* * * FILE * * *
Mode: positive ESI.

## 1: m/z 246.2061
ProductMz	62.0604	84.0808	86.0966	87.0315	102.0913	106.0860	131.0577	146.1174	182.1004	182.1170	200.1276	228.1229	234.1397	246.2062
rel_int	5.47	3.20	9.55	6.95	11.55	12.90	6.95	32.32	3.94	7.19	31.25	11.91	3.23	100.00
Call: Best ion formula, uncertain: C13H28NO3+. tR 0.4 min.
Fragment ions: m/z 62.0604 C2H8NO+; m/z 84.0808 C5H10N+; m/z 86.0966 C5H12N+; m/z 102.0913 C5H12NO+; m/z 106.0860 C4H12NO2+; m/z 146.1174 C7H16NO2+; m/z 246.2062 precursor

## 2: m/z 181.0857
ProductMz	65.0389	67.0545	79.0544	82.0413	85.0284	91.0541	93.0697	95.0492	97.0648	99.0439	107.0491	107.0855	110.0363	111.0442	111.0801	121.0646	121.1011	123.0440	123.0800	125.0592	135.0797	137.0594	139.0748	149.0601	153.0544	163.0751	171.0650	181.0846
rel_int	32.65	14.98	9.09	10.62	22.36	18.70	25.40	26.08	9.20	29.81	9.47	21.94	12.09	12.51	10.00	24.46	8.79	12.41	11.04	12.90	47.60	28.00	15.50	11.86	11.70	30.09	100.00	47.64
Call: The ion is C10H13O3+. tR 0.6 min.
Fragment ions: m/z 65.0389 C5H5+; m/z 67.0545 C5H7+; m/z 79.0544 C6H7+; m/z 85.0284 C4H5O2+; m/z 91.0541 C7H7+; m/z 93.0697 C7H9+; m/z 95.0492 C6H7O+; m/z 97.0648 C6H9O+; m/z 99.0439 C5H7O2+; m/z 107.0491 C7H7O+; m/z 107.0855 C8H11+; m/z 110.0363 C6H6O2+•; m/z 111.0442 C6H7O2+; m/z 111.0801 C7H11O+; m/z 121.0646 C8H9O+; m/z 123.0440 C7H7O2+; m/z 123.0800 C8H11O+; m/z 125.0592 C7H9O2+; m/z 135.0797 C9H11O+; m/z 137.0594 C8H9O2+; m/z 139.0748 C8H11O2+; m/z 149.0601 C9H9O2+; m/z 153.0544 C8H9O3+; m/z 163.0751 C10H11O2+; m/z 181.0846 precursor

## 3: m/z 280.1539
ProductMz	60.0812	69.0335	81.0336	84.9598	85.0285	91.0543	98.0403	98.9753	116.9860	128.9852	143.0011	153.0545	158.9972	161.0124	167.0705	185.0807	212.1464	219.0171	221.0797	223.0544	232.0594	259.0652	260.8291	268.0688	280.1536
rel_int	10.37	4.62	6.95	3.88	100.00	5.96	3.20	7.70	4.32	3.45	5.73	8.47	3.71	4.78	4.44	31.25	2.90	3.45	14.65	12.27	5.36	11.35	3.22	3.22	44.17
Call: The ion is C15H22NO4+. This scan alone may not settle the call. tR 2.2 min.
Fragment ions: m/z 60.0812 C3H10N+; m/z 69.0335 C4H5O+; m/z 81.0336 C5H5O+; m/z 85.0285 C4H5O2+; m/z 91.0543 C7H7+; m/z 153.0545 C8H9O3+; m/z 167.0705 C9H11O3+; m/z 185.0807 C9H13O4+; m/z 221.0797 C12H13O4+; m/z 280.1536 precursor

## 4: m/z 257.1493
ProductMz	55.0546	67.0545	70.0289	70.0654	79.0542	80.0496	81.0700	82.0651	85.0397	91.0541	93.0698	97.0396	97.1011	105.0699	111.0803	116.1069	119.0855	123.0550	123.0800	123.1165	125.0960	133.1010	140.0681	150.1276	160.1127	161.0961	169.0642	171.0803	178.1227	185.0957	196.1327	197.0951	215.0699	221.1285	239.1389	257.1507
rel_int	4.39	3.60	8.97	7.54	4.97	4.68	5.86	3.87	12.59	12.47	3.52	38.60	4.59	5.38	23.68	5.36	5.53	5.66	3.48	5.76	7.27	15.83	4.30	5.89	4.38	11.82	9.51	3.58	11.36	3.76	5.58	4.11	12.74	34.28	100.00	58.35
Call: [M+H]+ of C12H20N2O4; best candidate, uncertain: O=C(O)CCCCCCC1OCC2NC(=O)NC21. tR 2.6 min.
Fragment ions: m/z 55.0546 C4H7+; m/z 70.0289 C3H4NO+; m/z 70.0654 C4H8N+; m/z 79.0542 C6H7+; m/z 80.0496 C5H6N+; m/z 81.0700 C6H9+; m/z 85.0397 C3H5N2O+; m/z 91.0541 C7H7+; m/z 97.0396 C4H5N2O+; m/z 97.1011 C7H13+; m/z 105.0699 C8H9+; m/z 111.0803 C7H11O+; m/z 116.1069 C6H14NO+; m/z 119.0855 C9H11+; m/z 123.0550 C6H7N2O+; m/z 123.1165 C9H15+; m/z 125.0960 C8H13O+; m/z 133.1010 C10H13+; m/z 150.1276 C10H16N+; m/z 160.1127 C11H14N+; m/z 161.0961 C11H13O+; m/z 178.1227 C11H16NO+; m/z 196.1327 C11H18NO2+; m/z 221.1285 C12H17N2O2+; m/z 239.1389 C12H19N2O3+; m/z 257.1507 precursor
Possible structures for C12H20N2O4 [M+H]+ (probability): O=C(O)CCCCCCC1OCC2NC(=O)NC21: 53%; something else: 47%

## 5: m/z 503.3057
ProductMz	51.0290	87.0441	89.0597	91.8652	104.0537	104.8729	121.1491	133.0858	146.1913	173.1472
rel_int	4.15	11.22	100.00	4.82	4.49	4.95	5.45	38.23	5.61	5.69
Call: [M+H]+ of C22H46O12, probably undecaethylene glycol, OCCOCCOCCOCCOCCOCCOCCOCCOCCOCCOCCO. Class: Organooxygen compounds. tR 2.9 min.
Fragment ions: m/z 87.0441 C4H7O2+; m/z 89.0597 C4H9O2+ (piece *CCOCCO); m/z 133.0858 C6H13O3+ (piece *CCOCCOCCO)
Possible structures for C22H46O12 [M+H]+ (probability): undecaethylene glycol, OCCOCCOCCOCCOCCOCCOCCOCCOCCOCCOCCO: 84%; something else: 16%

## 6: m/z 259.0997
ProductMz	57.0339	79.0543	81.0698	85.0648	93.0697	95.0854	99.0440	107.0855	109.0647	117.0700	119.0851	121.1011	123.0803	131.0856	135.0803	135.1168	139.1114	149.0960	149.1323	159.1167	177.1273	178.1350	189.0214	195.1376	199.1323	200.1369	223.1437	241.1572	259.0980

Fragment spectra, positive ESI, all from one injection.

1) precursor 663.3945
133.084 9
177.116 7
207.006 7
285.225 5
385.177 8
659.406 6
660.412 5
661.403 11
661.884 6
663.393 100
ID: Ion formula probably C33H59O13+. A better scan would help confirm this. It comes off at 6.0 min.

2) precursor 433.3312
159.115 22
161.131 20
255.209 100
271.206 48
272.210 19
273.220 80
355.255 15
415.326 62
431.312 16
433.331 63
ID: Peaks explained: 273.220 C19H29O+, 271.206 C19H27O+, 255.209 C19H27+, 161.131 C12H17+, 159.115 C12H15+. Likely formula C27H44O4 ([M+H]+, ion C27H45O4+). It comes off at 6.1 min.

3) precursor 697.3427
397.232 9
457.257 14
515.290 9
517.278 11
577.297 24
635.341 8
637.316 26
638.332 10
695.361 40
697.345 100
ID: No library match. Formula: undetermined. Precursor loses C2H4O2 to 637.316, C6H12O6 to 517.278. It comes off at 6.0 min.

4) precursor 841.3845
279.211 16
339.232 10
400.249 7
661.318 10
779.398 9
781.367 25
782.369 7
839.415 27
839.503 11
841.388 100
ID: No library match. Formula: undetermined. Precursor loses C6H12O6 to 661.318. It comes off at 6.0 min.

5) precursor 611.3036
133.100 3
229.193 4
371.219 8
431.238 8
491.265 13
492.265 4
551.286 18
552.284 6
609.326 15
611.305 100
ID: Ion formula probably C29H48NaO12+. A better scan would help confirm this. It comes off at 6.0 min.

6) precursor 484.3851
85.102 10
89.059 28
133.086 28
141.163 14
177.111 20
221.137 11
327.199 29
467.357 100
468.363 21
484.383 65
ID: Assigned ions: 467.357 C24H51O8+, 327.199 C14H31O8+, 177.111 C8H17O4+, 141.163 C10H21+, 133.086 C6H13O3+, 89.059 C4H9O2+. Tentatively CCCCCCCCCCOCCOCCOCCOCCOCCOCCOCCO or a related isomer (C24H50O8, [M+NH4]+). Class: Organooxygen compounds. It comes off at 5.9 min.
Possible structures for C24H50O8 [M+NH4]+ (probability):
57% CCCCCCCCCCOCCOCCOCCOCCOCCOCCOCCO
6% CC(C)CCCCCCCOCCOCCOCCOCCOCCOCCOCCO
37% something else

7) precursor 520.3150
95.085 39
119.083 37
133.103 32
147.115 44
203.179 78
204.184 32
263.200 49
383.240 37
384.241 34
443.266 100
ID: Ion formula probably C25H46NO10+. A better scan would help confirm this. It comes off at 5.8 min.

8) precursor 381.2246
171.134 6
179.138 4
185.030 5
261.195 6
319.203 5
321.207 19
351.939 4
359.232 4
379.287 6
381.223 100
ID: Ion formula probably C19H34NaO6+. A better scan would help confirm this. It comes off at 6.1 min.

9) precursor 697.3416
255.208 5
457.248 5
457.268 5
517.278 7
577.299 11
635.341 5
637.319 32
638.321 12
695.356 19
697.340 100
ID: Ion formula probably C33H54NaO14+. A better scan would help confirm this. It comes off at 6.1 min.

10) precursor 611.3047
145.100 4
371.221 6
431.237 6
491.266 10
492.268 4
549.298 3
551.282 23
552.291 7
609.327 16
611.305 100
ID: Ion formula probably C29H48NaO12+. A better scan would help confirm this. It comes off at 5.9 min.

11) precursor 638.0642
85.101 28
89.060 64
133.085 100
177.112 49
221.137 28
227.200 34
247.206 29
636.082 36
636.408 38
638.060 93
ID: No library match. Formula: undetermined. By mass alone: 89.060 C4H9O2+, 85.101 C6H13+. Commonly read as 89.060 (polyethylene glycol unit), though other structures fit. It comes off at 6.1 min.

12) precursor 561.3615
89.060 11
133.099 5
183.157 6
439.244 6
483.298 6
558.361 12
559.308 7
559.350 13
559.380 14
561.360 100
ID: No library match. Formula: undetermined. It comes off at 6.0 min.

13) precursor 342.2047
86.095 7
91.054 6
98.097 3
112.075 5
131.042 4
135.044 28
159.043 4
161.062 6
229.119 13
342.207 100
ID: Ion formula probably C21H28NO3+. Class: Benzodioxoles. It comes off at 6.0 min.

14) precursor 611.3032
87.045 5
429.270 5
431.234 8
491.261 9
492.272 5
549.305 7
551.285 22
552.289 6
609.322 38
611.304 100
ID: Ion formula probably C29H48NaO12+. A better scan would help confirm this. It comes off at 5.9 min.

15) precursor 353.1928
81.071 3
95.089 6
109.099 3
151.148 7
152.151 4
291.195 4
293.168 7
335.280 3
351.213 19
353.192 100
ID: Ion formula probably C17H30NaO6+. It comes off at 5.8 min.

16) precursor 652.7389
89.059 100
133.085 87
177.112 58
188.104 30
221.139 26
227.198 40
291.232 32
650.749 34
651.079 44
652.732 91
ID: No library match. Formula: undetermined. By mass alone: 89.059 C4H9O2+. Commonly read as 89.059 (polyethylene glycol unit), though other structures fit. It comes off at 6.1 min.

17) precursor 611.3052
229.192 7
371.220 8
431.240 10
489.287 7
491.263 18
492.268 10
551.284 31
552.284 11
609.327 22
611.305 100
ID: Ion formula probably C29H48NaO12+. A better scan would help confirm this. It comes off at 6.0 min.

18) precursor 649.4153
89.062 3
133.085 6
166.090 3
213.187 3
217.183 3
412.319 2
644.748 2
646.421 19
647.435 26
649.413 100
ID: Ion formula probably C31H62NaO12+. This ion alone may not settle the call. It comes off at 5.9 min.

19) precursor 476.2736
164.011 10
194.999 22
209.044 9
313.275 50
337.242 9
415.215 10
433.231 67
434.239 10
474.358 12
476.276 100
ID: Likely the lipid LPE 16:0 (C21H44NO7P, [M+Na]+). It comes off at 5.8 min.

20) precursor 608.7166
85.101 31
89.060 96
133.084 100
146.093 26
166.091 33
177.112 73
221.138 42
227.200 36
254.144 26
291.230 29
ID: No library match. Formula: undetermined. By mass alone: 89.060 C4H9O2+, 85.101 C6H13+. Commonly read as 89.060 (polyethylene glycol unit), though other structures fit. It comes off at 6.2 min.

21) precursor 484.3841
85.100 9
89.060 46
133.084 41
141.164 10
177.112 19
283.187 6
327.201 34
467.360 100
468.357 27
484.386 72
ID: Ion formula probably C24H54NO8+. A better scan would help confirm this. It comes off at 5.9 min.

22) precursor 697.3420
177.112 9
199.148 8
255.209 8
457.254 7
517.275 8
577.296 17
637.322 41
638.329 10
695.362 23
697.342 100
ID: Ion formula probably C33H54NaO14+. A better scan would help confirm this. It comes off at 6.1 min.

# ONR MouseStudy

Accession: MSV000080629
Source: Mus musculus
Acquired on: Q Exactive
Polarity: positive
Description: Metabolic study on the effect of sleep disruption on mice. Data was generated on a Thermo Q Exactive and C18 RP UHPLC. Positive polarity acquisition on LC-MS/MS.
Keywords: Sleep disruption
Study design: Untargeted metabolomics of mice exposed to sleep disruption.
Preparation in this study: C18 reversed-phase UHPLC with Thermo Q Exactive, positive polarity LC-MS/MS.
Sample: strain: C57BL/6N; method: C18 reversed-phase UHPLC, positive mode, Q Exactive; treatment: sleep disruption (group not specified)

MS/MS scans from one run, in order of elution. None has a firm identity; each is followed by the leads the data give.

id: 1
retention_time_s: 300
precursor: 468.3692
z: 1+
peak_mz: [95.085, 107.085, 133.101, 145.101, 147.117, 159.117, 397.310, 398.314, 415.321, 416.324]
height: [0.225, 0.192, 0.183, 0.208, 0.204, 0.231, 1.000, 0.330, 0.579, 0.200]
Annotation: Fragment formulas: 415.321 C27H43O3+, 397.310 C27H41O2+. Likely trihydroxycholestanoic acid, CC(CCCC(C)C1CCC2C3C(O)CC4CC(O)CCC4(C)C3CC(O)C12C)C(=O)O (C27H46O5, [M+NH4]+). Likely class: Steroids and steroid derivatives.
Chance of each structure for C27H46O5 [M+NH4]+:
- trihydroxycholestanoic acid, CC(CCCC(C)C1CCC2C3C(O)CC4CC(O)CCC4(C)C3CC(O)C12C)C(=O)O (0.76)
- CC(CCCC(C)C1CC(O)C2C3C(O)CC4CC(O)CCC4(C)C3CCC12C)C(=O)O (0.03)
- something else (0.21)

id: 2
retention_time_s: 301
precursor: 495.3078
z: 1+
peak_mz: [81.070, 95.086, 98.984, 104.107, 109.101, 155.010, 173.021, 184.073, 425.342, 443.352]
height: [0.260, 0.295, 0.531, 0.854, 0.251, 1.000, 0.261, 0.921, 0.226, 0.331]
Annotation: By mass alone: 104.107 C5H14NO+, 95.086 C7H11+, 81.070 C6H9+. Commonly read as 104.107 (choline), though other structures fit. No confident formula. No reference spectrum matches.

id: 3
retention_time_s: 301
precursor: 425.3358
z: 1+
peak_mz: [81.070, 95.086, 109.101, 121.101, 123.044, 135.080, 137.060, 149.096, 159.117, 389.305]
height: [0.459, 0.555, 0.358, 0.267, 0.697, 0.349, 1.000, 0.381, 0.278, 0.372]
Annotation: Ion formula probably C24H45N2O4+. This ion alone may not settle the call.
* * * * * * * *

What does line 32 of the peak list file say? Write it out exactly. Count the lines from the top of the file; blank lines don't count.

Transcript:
1) precursor 663.3945